Tips to avoid becoming a target of criminal tactics when getting a vehicle.
By: Diana Bello Aristizabal
As the years go by and cities continue growing, criminal tactics become more sophisticated, especially those related to car theft. This reality became evident with a unique case tackled in August that involved a recovered automobile with an altered vehicle identification number (VIN).
“It was a vehicle found after hours in the parking lot of Miami International Mall with occupants inside. When we checked if it was registered or not, we discovered that the VIN didn’t match the license plate and later that it had been stolen outside of Doral,” explains Doral’s Chief of Police, Edwin Lopez.
The VIN is a set of numbers integrated by seven digits that stay the same, even when they can be visible on various parts of the car, such as the windshield or the chassis. However, in this case, each vehicle part had a different VIN, which detectives with expertise in auto crimes found suspicious.
“Many times, in instances like these, one VIN found in a vehicle part may register as legal while another one may not. This fact leads us to conclude that it contains stolen parts that were put together like a Lego set,” Chief Lopez explains.
Although in this case, the two occupants found were arrested, and investigators are still trying to determine if there is a criminal organization behind due to how elaborated everything was, it serves as a red flag for used car buyers and sellers.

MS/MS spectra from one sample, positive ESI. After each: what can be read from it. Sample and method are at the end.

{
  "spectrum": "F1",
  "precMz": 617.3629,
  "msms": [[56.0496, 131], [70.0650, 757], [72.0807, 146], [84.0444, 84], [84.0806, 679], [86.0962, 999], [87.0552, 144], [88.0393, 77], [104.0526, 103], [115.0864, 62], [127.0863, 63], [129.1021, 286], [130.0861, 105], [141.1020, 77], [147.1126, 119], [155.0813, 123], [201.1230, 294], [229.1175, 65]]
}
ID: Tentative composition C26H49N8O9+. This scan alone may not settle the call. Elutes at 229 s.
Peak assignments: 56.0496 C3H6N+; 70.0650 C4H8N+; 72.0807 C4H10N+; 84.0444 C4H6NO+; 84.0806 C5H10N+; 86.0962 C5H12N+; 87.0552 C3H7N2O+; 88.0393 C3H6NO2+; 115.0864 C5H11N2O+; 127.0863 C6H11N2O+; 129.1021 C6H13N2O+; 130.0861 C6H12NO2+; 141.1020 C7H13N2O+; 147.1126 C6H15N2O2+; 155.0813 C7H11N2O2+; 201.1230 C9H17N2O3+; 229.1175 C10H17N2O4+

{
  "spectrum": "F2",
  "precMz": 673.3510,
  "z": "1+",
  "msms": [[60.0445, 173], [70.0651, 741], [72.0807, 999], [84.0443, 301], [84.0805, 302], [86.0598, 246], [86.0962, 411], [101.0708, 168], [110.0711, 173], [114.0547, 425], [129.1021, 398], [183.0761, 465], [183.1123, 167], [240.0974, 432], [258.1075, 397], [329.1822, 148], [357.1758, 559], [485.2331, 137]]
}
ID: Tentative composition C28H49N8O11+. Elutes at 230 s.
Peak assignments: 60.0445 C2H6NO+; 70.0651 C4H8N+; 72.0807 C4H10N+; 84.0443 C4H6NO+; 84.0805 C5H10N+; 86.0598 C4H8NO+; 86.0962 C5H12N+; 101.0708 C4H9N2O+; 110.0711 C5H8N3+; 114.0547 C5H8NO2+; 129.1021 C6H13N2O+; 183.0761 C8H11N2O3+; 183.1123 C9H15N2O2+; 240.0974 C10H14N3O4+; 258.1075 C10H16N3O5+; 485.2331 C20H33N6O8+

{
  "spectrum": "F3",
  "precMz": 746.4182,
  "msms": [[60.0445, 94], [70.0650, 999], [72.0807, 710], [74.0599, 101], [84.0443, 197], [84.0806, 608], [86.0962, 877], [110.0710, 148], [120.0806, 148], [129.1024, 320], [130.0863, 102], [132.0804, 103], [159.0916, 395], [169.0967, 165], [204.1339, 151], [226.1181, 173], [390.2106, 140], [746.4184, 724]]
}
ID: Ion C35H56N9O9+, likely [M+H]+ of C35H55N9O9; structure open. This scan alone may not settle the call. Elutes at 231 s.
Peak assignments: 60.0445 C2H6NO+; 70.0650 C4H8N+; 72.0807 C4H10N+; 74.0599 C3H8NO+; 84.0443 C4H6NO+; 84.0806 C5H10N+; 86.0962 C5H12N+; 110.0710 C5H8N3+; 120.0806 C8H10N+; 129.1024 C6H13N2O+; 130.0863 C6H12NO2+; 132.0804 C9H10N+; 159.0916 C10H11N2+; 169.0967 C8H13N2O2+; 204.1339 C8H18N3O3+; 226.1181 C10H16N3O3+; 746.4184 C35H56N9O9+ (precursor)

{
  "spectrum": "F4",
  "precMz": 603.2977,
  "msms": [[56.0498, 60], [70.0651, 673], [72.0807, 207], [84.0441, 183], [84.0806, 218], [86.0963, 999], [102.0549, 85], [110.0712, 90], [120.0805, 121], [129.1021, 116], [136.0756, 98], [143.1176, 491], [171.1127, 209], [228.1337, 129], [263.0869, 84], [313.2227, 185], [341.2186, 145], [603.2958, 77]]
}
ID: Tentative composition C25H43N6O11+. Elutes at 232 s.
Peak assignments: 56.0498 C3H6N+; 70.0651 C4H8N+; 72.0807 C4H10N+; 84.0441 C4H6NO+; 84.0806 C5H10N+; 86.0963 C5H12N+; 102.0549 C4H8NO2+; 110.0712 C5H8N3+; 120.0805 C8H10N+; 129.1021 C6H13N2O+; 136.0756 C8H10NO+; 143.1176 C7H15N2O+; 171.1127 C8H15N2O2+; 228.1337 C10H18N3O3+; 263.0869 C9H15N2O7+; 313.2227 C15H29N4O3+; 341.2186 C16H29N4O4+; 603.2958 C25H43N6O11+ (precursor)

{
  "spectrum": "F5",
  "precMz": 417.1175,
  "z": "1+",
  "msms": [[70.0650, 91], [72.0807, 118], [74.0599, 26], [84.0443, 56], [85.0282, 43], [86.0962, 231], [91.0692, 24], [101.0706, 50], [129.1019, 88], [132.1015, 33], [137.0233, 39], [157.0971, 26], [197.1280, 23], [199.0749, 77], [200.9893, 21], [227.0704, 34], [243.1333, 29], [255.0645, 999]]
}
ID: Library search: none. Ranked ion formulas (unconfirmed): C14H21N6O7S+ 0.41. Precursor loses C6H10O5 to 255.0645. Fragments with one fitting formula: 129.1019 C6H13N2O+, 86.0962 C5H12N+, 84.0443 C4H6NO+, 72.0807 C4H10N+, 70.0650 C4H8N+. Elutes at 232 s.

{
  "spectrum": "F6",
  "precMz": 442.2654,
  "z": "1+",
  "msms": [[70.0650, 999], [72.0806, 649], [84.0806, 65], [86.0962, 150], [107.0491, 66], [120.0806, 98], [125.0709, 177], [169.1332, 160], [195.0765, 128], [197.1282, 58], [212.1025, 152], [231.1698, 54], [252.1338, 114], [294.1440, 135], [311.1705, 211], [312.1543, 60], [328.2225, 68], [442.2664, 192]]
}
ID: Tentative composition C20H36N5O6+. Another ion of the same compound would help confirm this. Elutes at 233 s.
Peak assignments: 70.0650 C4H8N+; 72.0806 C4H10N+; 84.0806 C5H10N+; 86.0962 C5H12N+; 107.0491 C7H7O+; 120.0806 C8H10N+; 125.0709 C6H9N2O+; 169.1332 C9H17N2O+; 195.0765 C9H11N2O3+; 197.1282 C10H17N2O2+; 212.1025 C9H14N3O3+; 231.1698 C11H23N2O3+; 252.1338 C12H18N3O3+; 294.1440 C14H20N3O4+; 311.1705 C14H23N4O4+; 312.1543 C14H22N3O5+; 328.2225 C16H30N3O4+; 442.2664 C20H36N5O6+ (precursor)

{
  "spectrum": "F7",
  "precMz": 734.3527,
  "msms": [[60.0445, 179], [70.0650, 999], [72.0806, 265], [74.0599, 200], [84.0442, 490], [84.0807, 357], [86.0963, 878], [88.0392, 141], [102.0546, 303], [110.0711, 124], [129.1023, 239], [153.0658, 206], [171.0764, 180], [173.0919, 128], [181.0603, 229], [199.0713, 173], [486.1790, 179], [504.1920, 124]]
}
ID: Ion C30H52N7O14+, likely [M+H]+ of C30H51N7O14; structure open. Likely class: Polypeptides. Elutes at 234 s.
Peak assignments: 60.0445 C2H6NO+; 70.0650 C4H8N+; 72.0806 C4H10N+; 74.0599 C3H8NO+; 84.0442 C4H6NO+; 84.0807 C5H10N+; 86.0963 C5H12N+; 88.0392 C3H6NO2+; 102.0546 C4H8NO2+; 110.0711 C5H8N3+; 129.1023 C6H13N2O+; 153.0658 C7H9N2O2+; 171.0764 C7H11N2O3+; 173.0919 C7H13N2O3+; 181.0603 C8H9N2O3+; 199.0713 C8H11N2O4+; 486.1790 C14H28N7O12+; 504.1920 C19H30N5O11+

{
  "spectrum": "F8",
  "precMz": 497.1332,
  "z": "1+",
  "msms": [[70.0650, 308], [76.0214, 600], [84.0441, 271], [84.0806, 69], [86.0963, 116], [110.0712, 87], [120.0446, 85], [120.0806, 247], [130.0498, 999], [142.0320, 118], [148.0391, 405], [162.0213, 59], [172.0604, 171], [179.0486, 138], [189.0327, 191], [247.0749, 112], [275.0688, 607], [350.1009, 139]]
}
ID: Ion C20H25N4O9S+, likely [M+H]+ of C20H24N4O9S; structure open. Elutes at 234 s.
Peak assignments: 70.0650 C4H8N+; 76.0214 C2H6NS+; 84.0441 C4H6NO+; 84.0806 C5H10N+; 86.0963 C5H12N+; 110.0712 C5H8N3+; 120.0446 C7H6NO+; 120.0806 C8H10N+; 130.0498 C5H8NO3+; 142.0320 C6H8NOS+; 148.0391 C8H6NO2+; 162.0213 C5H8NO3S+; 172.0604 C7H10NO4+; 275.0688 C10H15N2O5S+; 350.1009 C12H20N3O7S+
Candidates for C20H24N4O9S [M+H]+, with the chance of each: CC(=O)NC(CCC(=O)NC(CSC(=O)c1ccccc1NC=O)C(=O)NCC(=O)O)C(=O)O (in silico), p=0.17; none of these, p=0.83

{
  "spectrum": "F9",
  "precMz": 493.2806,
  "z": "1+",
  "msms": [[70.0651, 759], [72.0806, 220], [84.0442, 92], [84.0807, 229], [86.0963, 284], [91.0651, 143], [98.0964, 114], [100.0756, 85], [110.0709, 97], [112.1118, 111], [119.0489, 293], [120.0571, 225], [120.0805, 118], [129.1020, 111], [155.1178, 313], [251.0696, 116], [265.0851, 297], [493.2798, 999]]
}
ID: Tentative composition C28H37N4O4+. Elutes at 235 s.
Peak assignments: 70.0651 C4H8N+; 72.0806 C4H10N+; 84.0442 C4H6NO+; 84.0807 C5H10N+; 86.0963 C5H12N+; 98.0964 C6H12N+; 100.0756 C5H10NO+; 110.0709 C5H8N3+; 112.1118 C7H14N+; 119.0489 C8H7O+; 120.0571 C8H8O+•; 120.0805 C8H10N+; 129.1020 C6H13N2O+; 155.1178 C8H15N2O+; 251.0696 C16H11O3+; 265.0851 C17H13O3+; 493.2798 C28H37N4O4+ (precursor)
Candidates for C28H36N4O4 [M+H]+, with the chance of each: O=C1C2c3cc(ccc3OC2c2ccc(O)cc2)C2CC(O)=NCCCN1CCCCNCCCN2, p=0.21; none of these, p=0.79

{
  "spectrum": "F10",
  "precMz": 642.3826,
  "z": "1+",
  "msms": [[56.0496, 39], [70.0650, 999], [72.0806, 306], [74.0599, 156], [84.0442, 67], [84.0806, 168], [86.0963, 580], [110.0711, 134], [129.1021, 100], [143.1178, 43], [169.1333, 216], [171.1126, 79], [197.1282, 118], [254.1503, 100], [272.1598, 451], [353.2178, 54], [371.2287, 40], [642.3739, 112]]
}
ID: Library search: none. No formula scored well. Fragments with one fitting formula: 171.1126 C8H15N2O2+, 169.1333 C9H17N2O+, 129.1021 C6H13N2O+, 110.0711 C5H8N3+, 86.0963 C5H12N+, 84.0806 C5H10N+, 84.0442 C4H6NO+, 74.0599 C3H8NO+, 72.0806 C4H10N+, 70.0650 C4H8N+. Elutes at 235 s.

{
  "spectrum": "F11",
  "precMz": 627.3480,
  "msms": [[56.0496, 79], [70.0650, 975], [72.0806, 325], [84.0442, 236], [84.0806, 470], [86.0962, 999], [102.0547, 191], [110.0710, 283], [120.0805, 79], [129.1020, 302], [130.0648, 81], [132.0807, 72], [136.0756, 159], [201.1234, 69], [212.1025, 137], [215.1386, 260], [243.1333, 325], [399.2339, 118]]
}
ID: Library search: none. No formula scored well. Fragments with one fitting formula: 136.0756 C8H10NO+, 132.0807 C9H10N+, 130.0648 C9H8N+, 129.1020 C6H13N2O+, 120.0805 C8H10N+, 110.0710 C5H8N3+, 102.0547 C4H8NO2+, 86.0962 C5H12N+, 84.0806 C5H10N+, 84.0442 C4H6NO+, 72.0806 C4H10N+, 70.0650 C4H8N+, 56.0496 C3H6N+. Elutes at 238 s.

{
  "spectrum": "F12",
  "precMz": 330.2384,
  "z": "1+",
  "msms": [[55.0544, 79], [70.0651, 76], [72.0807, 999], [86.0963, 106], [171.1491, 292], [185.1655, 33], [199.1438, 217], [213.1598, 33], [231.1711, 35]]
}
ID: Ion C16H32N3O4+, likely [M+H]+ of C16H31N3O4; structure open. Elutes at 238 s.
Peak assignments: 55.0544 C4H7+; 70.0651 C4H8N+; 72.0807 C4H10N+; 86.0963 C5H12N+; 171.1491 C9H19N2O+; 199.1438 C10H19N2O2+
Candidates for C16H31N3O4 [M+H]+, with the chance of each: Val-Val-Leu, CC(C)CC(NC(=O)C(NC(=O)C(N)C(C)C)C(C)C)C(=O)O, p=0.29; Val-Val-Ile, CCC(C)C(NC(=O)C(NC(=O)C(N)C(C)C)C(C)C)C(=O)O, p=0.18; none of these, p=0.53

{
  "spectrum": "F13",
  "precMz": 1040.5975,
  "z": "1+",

“Sometimes businesses that sell cars fail to check them properly to verify if they have the same VIN in all their parts or not. Some criminals even scratch this number off so that it cannot be connected to any vehicle,” warns Lopez.
The purpose of this tactic is to confuse authorities, so people are encouraged to become very wary when purchasing a used vehicle. “Usually, the buyer doesn’t check the VIN in every section of the car, but only in one that raise no concern if it turns out to be legal. What the buyer doesn’t know is that some parts of their vehicle may be stolen,” warns the police officer.
To avoid becoming a victim of this or unknowingly driving a stolen car, the number one recommendation is to make sure it’s properly registered before making a transaction by visiting a tag agency.
At these sites, the vehicle’s documentation can be inspected, including its VIN. “But don’t do this alone; go with the seller,” Lopez advises, adding that if the seller doesn’t show up or refuses to go, this constitutes a red flag, and much likely the car is stolen or in poor condition.
On the other hand, it’s important to choose crowded public places when evaluating the condition of the vehicle and/or making a transaction, especially if the buyer has never seen the seller before and the offer was found on sites such as Facebook Marketplace. A good meeting point is the Police Department because it’s a safe zone. “Refrain from visiting people’s houses, especially at night,” says the Chief of Police.
Keep in mind that if you are driving a stolen vehicle, even without knowing this or intending to do so, you will be the subject of a criminal investigation until it’s proven that you are not responsible for it. “All of that can be avoided by following these simple precautions.”
- Always lock your vehicle since most auto crimes happen for careless behavior.
- Never leave a spare key or garage door opener inside the vehicle.
- Always check your surroundings before leaving your car unattended. Social media and phone calls can wait.
- If you have a car on a lease, return it when the term is up. Many cars are reported stolen when this happens.
- Call the police if you see any suspicious behavior.
- If your car is stolen, contact 911 or the Police Department to report it as stolen so that it goes into a database that can be accessed by any police officer in any city in case your vehicle is pulled over.